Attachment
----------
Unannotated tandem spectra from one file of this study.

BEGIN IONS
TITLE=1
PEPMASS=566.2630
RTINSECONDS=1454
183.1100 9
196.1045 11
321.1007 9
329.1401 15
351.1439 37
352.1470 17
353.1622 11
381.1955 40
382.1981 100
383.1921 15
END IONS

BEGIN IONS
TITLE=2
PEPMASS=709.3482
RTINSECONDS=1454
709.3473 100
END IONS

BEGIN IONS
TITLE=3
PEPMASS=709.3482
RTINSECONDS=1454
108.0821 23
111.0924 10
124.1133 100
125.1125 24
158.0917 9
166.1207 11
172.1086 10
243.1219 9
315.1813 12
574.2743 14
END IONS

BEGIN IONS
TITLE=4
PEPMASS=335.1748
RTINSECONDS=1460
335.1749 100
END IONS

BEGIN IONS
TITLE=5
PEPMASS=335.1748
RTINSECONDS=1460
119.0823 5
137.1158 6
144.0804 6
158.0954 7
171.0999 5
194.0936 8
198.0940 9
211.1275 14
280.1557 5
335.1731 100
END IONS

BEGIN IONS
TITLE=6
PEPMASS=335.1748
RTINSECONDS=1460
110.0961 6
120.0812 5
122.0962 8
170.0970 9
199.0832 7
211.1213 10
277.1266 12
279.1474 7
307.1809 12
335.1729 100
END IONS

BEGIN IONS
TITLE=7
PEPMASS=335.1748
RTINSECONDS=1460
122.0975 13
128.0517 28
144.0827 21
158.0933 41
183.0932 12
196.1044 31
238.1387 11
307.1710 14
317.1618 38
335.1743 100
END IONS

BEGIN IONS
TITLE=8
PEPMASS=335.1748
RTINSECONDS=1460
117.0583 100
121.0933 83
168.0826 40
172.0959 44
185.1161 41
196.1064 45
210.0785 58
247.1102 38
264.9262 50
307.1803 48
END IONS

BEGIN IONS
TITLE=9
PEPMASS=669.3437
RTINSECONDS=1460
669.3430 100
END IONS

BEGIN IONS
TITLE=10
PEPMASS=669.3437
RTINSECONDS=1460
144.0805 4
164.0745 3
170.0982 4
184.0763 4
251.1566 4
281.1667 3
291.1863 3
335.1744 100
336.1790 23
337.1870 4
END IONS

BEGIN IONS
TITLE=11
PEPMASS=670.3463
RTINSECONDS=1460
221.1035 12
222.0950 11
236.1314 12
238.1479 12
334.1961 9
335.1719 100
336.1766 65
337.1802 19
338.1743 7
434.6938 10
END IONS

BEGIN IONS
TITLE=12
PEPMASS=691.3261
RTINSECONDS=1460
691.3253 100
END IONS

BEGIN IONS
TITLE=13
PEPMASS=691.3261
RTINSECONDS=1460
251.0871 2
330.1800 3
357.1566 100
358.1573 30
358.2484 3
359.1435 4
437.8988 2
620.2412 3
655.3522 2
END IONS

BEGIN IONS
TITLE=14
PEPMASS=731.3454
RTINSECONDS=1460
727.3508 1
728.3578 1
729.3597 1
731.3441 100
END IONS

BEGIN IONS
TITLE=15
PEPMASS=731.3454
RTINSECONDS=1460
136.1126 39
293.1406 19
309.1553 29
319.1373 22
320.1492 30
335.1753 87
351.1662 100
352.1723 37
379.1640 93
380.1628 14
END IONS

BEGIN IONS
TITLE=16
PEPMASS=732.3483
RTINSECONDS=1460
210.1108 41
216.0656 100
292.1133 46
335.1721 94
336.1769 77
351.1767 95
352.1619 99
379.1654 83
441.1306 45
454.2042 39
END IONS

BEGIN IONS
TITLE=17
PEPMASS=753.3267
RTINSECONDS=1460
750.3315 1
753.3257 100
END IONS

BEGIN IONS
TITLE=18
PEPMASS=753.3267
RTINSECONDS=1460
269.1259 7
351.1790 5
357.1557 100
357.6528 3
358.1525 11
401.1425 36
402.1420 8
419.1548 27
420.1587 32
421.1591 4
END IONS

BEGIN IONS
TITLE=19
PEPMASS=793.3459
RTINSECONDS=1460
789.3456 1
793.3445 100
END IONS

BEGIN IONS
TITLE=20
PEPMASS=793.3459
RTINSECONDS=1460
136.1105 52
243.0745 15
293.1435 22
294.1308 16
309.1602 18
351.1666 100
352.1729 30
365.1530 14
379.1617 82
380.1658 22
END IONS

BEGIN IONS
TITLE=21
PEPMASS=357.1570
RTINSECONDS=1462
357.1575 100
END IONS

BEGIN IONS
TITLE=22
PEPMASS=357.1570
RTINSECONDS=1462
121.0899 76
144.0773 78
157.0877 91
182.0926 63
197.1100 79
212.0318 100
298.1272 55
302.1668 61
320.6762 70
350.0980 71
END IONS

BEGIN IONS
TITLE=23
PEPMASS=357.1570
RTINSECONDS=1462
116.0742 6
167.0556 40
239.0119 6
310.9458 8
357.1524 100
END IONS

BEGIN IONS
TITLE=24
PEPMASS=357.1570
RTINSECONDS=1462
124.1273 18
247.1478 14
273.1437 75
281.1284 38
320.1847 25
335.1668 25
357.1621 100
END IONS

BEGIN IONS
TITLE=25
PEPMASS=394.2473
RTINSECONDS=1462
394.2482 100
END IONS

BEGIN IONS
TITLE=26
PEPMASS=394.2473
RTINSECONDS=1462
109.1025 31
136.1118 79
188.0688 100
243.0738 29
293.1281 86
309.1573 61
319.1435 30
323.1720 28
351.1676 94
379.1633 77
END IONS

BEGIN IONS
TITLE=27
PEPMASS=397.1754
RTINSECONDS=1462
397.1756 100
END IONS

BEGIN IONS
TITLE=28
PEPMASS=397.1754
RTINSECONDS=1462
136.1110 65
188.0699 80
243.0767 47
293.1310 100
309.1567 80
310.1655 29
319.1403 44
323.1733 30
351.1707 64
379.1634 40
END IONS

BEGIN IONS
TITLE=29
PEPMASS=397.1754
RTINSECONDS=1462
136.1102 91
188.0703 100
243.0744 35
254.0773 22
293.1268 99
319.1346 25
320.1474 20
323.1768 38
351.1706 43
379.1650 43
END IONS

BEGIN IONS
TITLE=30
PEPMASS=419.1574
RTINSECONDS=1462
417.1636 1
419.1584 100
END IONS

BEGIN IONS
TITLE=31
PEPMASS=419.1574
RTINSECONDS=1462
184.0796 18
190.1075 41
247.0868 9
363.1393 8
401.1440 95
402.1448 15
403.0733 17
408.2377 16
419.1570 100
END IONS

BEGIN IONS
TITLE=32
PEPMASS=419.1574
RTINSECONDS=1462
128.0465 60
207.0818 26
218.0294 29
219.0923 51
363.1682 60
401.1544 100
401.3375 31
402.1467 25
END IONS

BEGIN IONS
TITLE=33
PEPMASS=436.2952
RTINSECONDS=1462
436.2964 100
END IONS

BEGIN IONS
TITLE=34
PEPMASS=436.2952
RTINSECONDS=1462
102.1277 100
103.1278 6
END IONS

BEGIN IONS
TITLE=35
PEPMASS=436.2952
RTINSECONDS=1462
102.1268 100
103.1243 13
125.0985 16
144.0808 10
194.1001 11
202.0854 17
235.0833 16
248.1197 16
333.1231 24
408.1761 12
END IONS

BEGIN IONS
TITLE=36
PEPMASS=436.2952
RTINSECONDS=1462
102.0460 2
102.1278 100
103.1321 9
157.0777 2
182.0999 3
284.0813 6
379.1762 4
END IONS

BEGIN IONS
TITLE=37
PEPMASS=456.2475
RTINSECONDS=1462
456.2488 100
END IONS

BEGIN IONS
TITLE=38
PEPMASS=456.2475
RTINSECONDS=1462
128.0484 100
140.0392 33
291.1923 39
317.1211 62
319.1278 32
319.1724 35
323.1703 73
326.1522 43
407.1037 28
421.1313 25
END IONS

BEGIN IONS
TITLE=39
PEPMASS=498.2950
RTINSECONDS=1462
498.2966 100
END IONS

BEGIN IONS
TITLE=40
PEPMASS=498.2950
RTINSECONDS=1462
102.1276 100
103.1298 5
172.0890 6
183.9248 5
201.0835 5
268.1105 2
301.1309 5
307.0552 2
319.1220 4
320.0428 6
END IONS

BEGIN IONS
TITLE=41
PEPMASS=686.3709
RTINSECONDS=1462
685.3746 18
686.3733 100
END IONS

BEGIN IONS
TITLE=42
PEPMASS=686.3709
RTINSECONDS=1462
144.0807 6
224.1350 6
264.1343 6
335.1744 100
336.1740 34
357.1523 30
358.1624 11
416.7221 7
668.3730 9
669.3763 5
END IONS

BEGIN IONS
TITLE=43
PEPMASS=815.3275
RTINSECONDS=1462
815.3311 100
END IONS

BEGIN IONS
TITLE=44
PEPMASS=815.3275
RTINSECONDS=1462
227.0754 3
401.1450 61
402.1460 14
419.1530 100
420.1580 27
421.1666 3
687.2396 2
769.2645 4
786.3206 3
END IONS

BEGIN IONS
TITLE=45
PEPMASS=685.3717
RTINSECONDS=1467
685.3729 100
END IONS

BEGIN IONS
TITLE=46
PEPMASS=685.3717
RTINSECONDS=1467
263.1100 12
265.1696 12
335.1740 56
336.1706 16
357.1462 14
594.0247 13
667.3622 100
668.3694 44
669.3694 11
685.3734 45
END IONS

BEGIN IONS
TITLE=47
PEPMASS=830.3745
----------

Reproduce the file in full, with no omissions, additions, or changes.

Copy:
Unannotated tandem spectra from one file of this study.

BEGIN IONS
TITLE=1
PEPMASS=566.2630
RTINSECONDS=1454
183.1100 9
196.1045 11
321.1007 9
329.1401 15
351.1439 37
352.1470 17
353.1622 11
381.1955 40
382.1981 100
383.1921 15
END IONS

BEGIN IONS
TITLE=2
PEPMASS=709.3482
RTINSECONDS=1454
709.3473 100
END IONS

BEGIN IONS
TITLE=3
PEPMASS=709.3482
RTINSECONDS=1454
108.0821 23
111.0924 10
124.1133 100
125.1125 24
158.0917 9
166.1207 11
172.1086 10
243.1219 9
315.1813 12
574.2743 14
END IONS

BEGIN IONS
TITLE=4
PEPMASS=335.1748
RTINSECONDS=1460
335.1749 100
END IONS

BEGIN IONS
TITLE=5
PEPMASS=335.1748
RTINSECONDS=1460
119.0823 5
137.1158 6
144.0804 6
158.0954 7
171.0999 5
194.0936 8
198.0940 9
211.1275 14
280.1557 5
335.1731 100
END IONS

BEGIN IONS
TITLE=6
PEPMASS=335.1748
RTINSECONDS=1460
110.0961 6
120.0812 5
122.0962 8
170.0970 9
199.0832 7
211.1213 10
277.1266 12
279.1474 7
307.1809 12
335.1729 100
END IONS

BEGIN IONS
TITLE=7
PEPMASS=335.1748
RTINSECONDS=1460
122.0975 13
128.0517 28
144.0827 21
158.0933 41
183.0932 12
196.1044 31
238.1387 11
307.1710 14
317.1618 38
335.1743 100
END IONS

BEGIN IONS
TITLE=8
PEPMASS=335.1748
RTINSECONDS=1460
117.0583 100
121.0933 83
168.0826 40
172.0959 44
185.1161 41
196.1064 45
210.0785 58
247.1102 38
264.9262 50
307.1803 48
END IONS

BEGIN IONS
TITLE=9
PEPMASS=669.3437
RTINSECONDS=1460
669.3430 100
END IONS

BEGIN IONS
TITLE=10
PEPMASS=669.3437
RTINSECONDS=1460
144.0805 4
164.0745 3
170.0982 4
184.0763 4
251.1566 4
281.1667 3
291.1863 3
335.1744 100
336.1790 23
337.1870 4
END IONS

BEGIN IONS
TITLE=11
PEPMASS=670.3463
RTINSECONDS=1460
221.1035 12
222.0950 11
236.1314 12
238.1479 12
334.1961 9
335.1719 100
336.1766 65
337.1802 19
338.1743 7
434.6938 10
END IONS

BEGIN IONS
TITLE=12
PEPMASS=691.3261
RTINSECONDS=1460
691.3253 100
END IONS

BEGIN IONS
TITLE=13
PEPMASS=691.3261
RTINSECONDS=1460
251.0871 2
330.1800 3
357.1566 100
358.1573 30
358.2484 3
359.1435 4
437.8988 2
620.2412 3
655.3522 2
END IONS

BEGIN IONS
TITLE=14
PEPMASS=731.3454
RTINSECONDS=1460
727.3508 1
728.3578 1
729.3597 1
731.3441 100
END IONS

BEGIN IONS
TITLE=15
PEPMASS=731.3454
RTINSECONDS=1460
136.1126 39
293.1406 19
309.1553 29
319.1373 22
320.1492 30
335.1753 87
351.1662 100
352.1723 37
379.1640 93
380.1628 14
END IONS

BEGIN IONS
TITLE=16
PEPMASS=732.3483
RTINSECONDS=1460
210.1108 41
216.0656 100
292.1133 46
335.1721 94
336.1769 77
351.1767 95
352.1619 99
379.1654 83
441.1306 45
454.2042 39
END IONS

BEGIN IONS
TITLE=17
PEPMASS=753.3267
RTINSECONDS=1460
750.3315 1
753.3257 100
END IONS

BEGIN IONS
TITLE=18
PEPMASS=753.3267
RTINSECONDS=1460
269.1259 7
351.1790 5
357.1557 100
357.6528 3
358.1525 11
401.1425 36
402.1420 8
419.1548 27
420.1587 32
421.1591 4
END IONS

BEGIN IONS
TITLE=19
PEPMASS=793.3459
RTINSECONDS=1460
789.3456 1
793.3445 100
END IONS

BEGIN IONS
TITLE=20
PEPMASS=793.3459
RTINSECONDS=1460
136.1105 52
243.0745 15
293.1435 22
294.1308 16
309.1602 18
351.1666 100
352.1729 30
365.1530 14
379.1617 82
380.1658 22
END IONS

BEGIN IONS
TITLE=21
PEPMASS=357.1570
RTINSECONDS=1462
357.1575 100
END IONS

BEGIN IONS
TITLE=22
PEPMASS=357.1570
RTINSECONDS=1462
121.0899 76
144.0773 78
157.0877 91
182.0926 63
197.1100 79
212.0318 100
298.1272 55
302.1668 61
320.6762 70
350.0980 71
END IONS

BEGIN IONS
TITLE=23
PEPMASS=357.1570
RTINSECONDS=1462
116.0742 6
167.0556 40
239.0119 6
310.9458 8
357.1524 100
END IONS

BEGIN IONS
TITLE=24
PEPMASS=357.1570
RTINSECONDS=1462
124.1273 18
247.1478 14
273.1437 75
281.1284 38
320.1847 25
335.1668 25
357.1621 100
END IONS

BEGIN IONS
TITLE=25
PEPMASS=394.2473
RTINSECONDS=1462
394.2482 100
END IONS

BEGIN IONS
TITLE=26
PEPMASS=394.2473
RTINSECONDS=1462
109.1025 31
136.1118 79
188.0688 100
243.0738 29
293.1281 86
309.1573 61
319.1435 30
323.1720 28
351.1676 94
379.1633 77
END IONS

BEGIN IONS
TITLE=27
PEPMASS=397.1754
RTINSECONDS=1462
397.1756 100
END IONS

BEGIN IONS
TITLE=28
PEPMASS=397.1754
RTINSECONDS=1462
136.1110 65
188.0699 80
243.0767 47
293.1310 100
309.1567 80
310.1655 29
319.1403 44
323.1733 30
351.1707 64
379.1634 40
END IONS

BEGIN IONS
TITLE=29
PEPMASS=397.1754
RTINSECONDS=1462
136.1102 91
188.0703 100
243.0744 35
254.0773 22
293.1268 99
319.1346 25
320.1474 20
323.1768 38
351.1706 43
379.1650 43
END IONS

BEGIN IONS
TITLE=30
PEPMASS=419.1574
RTINSECONDS=1462
417.1636 1
419.1584 100
END IONS

BEGIN IONS
TITLE=31
PEPMASS=419.1574
RTINSECONDS=1462
184.0796 18
190.1075 41
247.0868 9
363.1393 8
401.1440 95
402.1448 15
403.0733 17
408.2377 16
419.1570 100
END IONS

BEGIN IONS
TITLE=32
PEPMASS=419.1574
RTINSECONDS=1462
128.0465 60
207.0818 26
218.0294 29
219.0923 51
363.1682 60
401.1544 100
401.3375 31
402.1467 25
END IONS

BEGIN IONS
TITLE=33
PEPMASS=436.2952
RTINSECONDS=1462
436.2964 100
END IONS

BEGIN IONS
TITLE=34
PEPMASS=436.2952
RTINSECONDS=1462
102.1277 100
103.1278 6
END IONS

BEGIN IONS
TITLE=35
PEPMASS=436.2952
RTINSECONDS=1462
102.1268 100
103.1243 13
125.0985 16
144.0808 10
194.1001 11
202.0854 17
235.0833 16
248.1197 16
333.1231 24
408.1761 12
END IONS

BEGIN IONS
TITLE=36
PEPMASS=436.2952
RTINSECONDS=1462
102.0460 2
102.1278 100
103.1321 9
157.0777 2
182.0999 3
284.0813 6
379.1762 4
END IONS

BEGIN IONS
TITLE=37
PEPMASS=456.2475
RTINSECONDS=1462
456.2488 100
END IONS

BEGIN IONS
TITLE=38
PEPMASS=456.2475
RTINSECONDS=1462
128.0484 100
140.0392 33
291.1923 39
317.1211 62
319.1278 32
319.1724 35
323.1703 73
326.1522 43
407.1037 28
421.1313 25
END IONS

BEGIN IONS
TITLE=39
PEPMASS=498.2950
RTINSECONDS=1462
498.2966 100
END IONS

BEGIN IONS
TITLE=40
PEPMASS=498.2950
RTINSECONDS=1462
102.1276 100
103.1298 5
172.0890 6
183.9248 5
201.0835 5
268.1105 2
301.1309 5
307.0552 2
319.1220 4
320.0428 6
END IONS

BEGIN IONS
TITLE=41
PEPMASS=686.3709
RTINSECONDS=1462
685.3746 18
686.3733 100
END IONS

BEGIN IONS
TITLE=42
PEPMASS=686.3709
RTINSECONDS=1462
144.0807 6
224.1350 6
264.1343 6
335.1744 100
336.1740 34
357.1523 30
358.1624 11
416.7221 7
668.3730 9
669.3763 5
END IONS

BEGIN IONS
TITLE=43
PEPMASS=815.3275
RTINSECONDS=1462
815.3311 100
END IONS

BEGIN IONS
TITLE=44
PEPMASS=815.3275
RTINSECONDS=1462
227.0754 3
401.1450 61
402.1460 14
419.1530 100
420.1580 27
421.1666 3
687.2396 2
769.2645 4
786.3206 3
END IONS

BEGIN IONS
TITLE=45
PEPMASS=685.3717
RTINSECONDS=1467
685.3729 100
END IONS

BEGIN IONS
TITLE=46
PEPMASS=685.3717
RTINSECONDS=1467
263.1100 12
265.1696 12
335.1740 56
336.1706 16
357.1462 14
594.0247 13
667.3622 100
668.3694 44
669.3694 11
685.3734 45
END IONS

BEGIN IONS
TITLE=47
PEPMASS=830.3745